Cat Tien National Park: Where to Stay [read here]

Region & province: southern Central Highlands; Dong Nai Province [MAP]

Best time to go: November-April

Last updated: November 2016

Description: Traditional longhouses, luxury safari tents, bamboo huts, camping under tall trees: accommodation in & around Cat Tien National Park is atmospheric, good value and, more often than not, environmentally & socially responsible……read more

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Where to stay in Cat Tien National Park, Vietnam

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Beach Camping: Saigon to Nha Trang [read here]

Region & province: southeast & south-central coast; Ba Ria-Vung Tau, Binh Thuan, Ninh Thuan & Khanh Hoa provinces [MAP]

Best time to go: December-May

Last updated: October 2016

Description: Pitch your tent under a coconut palm just metres from the surf & enjoy Vietnam’s south coast sleeping in the open air. This is my guide to camping on the beaches along the Ocean Road from Saigon to Nha Trang……read more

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Beach camping: Saigon to Nha Trang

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Ana Mandara Villas, Dalat: [read here]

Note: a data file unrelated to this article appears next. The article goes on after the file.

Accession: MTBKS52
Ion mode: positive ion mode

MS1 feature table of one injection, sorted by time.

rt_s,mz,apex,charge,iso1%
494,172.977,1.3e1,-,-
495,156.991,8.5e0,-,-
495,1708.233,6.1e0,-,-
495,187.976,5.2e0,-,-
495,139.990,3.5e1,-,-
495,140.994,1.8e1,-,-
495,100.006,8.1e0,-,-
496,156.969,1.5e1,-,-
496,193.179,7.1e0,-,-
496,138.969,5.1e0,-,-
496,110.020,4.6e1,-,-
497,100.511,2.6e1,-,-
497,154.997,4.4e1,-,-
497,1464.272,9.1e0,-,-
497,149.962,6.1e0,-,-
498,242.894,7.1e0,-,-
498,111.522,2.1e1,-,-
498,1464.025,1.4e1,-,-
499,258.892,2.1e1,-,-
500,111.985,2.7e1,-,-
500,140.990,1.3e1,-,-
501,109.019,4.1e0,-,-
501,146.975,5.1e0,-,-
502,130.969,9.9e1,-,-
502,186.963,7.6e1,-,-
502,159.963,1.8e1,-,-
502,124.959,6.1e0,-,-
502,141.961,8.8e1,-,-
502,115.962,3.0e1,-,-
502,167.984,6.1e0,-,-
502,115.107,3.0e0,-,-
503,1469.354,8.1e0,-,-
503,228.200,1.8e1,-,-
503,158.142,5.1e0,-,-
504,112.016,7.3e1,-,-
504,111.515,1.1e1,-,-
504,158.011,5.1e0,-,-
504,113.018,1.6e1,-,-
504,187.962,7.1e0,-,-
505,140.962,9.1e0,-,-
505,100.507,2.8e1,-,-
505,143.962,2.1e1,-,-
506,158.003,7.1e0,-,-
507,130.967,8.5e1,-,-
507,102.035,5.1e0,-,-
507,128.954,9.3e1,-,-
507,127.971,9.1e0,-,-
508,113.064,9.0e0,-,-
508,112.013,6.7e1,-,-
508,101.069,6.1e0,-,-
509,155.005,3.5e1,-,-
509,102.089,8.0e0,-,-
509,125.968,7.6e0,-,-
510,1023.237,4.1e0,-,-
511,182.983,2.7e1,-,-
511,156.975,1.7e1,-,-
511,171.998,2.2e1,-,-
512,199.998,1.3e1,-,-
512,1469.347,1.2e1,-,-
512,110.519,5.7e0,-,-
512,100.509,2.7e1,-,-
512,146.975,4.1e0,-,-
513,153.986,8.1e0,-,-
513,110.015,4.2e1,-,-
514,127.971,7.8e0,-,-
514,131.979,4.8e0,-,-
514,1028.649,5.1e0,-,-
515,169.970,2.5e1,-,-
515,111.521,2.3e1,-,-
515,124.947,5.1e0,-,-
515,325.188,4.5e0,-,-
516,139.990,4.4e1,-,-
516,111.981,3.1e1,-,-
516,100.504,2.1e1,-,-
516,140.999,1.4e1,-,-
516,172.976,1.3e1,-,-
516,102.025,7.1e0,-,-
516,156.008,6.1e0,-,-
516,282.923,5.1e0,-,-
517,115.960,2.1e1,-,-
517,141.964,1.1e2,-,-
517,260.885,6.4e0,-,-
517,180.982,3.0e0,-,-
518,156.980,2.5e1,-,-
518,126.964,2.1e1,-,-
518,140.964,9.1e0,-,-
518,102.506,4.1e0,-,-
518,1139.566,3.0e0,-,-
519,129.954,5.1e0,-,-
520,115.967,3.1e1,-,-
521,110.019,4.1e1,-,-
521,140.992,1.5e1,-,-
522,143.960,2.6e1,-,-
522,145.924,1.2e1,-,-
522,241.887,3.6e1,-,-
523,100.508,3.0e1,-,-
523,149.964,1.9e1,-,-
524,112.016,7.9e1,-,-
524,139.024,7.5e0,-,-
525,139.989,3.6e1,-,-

Region & province: Central Highlands; Lam Dong Province [MAP]

Best time to go: December-February

Last updated: November 2016

Description: With 17 beautifully restored French colonial villas on a pine-studded hillside, Ana Mandara Resort & Spa keeps the romance of Dalat alive. Luxury accommodation in the Central Highlands doesn’t get more atmospheric than this……read more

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Ana Mandara Villas Resort & Spa, Dalat, Vietnam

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Camping in Dalat: [read here]

Region & province: Central Highlands; Lam Dong Province [MAP]

Best time to go: December-February

Last updated: June 2017

Description: Watch the sun set over purple mountains cloaked in pine forests stretching into the misty distance, with the smell of wood smoke & coffee blossom scenting the cool highland air, as you camp in the hills north of Dalat……read more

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Camping in the pine forests, Dalat, Central Highlands, Vietnam